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Sounds of the Southern Ocean blog

Using a blog, Bill Hanshumaker easily reported from the Antarctic on the progress of the mission, Sounds of the Southern Ocean 2006. Click image for larger view and image credit.


Blogging from Antarctica

When Oregon Sea Grant marine educator Bill Hanshumaker was preparing for his second trip to Antarctica with the NOAA-sponsored Sounds of the Southern Ocean research team, he knew he wanted to keep an on-line journal to describe the cruise and its discoveries. During the team's 2005 expedition, Hanshumaker had filed his reports by a circuitous email path to Webmaster Pat Kight, who formatted the entries as she got them — sometimes several days late — into custom-built Web pages describing the trip. It was a laborious process, fraught with delays caused by finicky satellite-to-Internet connections and competing demands on the Sea Grant Webmaster's time.

This time around, Kight suggested a more direct route: Blogging.

Blogs (originally known as "Web logs") are Web-based journals that make it easy for users to post their own updates to pre-formatted Web pages, with the opportunity for reader interaction via comments. While early blogs were mainly personal diaries, the medium has rapidly grown to encompass more than 60 million specialized blogs, covering every subject imaginable — from the serious to the whimsical. Science blogs are a growing category. Free or low-cost blogging services provide everything from page layout to archiving, making Web publishing available to those who don't have the time or interest to learn to build their own sites.

Once the Sounds of the Southern Ocean blog was set up, Hanshumaker quickly learned to compose and post articles, along with maps and photographs. In no time at all he as set the scene for the trip. Blogging seemed to be a relatively effortless way to communicate.

Of course, things became slightly more complicated once the team arrived in Antarctica.

During the 2005 mission, Bill Hanshumaker struggled to communicate by satellite phone

During the 2005 mission, Bill Hanshumaker struggled to communicate by satellite phone. Blogging the 2006 mission was a major improvement. Click image for larger view and image credit.


"The challenge was the lack of satellite coverage from the Southern Ocean," Hanshumaker explains. "In 2005, none of the messages sent from aboard the Russian research vessel reached our Webmaster. This year, transmission was better, but the per-kilobyte transmission charge was still pretty high."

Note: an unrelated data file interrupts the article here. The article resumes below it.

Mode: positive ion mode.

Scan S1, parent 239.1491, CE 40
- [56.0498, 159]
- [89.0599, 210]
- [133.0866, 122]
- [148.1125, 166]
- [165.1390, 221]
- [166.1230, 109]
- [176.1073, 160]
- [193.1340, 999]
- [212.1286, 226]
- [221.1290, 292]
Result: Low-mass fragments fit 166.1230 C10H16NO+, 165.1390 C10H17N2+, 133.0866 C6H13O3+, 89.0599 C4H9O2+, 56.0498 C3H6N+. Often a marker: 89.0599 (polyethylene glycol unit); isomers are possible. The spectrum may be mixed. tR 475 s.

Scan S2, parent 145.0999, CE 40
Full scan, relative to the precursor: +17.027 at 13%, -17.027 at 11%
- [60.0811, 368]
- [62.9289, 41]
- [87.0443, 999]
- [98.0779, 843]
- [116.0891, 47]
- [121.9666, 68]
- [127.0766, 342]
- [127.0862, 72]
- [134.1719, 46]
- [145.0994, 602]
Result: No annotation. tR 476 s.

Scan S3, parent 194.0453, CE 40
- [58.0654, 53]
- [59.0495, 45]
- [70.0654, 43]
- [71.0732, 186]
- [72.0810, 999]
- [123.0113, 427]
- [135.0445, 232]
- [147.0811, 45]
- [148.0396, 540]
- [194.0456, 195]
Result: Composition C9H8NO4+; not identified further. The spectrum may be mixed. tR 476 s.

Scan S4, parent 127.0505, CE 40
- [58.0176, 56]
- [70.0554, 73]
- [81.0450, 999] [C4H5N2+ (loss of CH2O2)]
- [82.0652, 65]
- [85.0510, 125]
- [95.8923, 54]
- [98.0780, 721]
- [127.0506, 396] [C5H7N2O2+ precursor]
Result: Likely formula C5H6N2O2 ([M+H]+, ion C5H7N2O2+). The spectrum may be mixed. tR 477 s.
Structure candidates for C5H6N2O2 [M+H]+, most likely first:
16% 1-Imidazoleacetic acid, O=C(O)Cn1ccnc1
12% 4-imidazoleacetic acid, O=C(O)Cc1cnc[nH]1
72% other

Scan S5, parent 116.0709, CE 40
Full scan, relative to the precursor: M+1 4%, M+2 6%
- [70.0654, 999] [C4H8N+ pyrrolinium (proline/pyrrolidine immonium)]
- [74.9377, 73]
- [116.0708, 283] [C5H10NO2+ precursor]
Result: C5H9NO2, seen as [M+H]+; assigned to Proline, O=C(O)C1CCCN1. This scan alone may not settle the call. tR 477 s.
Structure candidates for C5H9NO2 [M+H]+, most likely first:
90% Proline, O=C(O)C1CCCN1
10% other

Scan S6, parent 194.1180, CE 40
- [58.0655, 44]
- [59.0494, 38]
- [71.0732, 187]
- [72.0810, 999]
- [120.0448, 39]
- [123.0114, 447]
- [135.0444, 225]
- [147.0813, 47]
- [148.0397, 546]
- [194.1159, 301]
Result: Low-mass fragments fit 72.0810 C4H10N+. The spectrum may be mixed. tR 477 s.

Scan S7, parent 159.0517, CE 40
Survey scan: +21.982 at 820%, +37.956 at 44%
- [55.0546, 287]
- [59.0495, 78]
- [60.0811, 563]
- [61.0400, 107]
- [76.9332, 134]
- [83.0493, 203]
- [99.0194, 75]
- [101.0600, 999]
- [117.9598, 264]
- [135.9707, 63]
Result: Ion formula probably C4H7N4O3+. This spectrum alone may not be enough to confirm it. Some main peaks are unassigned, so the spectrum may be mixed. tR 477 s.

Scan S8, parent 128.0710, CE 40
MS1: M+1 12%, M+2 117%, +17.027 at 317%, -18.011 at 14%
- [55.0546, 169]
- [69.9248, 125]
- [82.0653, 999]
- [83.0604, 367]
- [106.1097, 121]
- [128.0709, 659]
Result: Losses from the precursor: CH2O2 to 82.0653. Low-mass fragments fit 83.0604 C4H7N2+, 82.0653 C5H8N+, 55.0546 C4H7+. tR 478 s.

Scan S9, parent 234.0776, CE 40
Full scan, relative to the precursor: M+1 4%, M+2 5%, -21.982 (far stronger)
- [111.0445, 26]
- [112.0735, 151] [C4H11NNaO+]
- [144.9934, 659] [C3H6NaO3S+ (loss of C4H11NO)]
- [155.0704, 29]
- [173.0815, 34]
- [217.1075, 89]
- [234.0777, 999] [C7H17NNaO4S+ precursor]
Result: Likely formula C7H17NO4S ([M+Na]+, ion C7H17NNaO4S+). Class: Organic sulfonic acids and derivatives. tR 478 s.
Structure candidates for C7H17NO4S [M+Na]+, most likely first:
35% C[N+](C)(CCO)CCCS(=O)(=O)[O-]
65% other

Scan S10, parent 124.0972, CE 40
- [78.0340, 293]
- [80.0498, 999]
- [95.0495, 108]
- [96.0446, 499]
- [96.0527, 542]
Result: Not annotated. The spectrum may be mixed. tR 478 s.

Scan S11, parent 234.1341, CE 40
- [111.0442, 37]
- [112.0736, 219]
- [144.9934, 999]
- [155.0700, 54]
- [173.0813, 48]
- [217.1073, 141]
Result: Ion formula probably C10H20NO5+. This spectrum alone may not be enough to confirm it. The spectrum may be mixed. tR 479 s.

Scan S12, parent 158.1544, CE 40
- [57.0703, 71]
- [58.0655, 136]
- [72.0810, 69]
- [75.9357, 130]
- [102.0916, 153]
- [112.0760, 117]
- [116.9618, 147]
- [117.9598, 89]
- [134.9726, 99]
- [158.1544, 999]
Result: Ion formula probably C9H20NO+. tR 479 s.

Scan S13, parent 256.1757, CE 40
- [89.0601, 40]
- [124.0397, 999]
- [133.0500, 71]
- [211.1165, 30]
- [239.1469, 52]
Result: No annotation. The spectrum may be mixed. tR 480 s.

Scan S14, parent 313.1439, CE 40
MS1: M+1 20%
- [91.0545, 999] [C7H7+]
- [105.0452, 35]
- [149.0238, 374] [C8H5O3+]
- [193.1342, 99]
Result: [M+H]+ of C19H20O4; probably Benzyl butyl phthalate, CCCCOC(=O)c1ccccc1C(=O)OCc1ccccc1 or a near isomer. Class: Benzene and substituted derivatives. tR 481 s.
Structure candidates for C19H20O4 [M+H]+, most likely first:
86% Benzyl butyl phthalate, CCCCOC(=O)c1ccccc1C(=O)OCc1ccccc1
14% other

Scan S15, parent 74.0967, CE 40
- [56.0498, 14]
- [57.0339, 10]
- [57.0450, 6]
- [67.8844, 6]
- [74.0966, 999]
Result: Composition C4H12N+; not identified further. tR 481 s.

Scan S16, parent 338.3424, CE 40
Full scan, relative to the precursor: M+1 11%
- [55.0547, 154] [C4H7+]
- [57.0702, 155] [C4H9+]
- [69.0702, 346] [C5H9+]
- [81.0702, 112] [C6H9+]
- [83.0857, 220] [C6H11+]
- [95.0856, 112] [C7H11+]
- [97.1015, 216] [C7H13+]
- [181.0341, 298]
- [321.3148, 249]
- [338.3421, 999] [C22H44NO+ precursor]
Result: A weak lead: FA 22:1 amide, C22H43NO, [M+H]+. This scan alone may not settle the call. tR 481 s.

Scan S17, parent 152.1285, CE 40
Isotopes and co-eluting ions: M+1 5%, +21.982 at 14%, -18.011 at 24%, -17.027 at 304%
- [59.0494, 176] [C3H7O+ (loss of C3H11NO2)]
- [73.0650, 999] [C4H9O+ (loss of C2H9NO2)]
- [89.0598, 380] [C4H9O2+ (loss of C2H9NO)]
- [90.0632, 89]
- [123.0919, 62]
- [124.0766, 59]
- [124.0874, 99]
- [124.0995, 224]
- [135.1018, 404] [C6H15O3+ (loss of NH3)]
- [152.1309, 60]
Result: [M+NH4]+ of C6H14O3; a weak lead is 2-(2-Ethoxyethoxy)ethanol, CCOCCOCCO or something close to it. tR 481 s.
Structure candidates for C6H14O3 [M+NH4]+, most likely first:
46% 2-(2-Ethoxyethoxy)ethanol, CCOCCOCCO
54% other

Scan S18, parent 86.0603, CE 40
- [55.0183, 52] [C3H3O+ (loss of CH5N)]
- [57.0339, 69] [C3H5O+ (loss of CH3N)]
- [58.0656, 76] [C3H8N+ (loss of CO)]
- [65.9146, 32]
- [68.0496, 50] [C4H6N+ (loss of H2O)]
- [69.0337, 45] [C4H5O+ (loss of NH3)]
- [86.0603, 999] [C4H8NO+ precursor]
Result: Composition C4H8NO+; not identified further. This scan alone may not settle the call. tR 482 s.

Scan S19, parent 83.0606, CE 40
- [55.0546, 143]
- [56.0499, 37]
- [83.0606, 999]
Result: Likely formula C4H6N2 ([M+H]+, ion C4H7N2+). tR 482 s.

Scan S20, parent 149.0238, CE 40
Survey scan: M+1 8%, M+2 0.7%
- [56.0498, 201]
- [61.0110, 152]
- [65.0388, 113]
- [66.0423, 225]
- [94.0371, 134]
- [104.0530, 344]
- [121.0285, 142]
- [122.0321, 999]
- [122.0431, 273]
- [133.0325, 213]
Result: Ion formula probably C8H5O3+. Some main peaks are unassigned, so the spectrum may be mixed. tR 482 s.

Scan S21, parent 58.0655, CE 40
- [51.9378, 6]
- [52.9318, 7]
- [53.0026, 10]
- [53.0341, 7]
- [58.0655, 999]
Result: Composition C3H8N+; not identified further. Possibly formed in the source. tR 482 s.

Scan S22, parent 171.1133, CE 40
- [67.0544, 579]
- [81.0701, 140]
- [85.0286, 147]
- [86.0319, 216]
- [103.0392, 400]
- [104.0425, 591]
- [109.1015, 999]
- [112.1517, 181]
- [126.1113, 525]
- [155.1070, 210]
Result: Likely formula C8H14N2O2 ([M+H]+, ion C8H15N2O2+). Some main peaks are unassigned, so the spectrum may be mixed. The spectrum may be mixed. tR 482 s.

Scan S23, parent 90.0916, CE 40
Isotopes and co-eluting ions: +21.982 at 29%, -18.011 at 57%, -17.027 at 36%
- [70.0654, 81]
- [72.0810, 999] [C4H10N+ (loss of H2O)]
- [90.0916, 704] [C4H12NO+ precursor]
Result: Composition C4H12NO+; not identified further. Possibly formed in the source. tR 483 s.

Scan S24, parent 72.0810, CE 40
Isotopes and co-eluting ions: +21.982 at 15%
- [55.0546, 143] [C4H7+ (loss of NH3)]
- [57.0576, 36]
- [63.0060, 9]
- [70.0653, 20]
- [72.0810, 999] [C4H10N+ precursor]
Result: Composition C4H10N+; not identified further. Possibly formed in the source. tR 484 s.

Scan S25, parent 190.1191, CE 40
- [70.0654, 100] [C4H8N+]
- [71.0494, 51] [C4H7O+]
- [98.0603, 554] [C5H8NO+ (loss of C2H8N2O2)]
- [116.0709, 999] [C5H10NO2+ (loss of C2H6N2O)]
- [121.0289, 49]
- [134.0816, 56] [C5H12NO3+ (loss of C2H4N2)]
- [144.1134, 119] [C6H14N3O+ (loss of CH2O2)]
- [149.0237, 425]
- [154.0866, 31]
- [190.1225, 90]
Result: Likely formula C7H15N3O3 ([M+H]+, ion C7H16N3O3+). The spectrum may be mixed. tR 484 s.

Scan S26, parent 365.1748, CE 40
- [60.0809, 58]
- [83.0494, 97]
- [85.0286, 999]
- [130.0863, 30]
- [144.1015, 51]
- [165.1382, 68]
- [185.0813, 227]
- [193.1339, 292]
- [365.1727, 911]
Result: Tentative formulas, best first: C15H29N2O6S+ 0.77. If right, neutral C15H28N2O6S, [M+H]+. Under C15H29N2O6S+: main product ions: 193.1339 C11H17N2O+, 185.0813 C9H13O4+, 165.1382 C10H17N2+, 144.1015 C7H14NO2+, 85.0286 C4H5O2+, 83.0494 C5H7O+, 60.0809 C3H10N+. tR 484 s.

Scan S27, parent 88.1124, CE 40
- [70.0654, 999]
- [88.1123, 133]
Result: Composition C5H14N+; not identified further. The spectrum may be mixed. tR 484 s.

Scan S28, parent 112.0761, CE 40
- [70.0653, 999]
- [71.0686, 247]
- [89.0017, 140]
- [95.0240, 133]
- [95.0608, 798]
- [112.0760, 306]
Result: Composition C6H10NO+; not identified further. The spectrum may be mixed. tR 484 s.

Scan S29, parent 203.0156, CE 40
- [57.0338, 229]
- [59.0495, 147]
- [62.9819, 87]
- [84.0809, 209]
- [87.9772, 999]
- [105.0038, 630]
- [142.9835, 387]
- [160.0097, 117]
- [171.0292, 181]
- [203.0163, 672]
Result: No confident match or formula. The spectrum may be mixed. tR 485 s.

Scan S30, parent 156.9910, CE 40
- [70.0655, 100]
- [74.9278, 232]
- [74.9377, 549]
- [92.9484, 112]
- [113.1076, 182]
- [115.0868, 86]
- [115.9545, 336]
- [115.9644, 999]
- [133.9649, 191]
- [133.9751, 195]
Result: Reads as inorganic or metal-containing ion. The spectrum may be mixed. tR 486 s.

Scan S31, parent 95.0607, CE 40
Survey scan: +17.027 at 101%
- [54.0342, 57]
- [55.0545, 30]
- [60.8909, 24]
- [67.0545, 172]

When Hanshumaker was unable to connect directly to the blog site, he emailed his expedition journal entries and low-resolution versions of his Antarctic photos to the Sea Grant Webmaster, who logged into the blog and posted them almost as soon as they arrived.

But Antarctica posed even more communication challenges. "The weather is so cold that rechargeable batteries for my cameras and laptop rapidly lose their charge," Hanshumaker recalls. "Last year, I would put the frozen battery in my armpit to warm it back to its charged state; this year, I brought two sets of batteries.

"We also tried to use satellite phones to communicate in real-time with radio stations back home in Oregon, but the satellites dipped below the horizon so quickly it was difficult to remain connected longer than five minutes."

Now in Oregon, Hanshumaker has been using the Antarctic blog as source material for public education and outreach efforts, including auditorium presentations, service club and professional conference meetings, and the development of an interactive kiosk exhibit at Oregon State University's Hatfield Marine Science Center, where he is based.

Meanwhile, Oregon Sea Grant is exploring the possibilities that blogging and other Web technology — from podcasts to wikis to on-line photo galleries — offer for supporting its marine research and outreach efforts.

"Small programs like ours don't have the technological or human resources to build everything from scratch," says Pat Kight, who is active in the nationwide network of NOAA/Sea Grant Web developers. "Where we can find appropriate technology from the marketplace at a reasonable cost and without compromising program values, it can help us in our mission to bring reliable, science-based information to the public at large."

Hanshumaker agrees. "The blog has tremendous potential both as a Web development and public education tool. Being able to hear critical comments from the public in real time helps in the formative evaluation process. Providing the public voice with a forum promotes their support for our efforts."

Related Links

Sounds from the Southern Ocean 2006 Blog

Sounds of the Southern Ocean 2006 Web Site

Sounds from the Southern Ocean 2005 Journal

 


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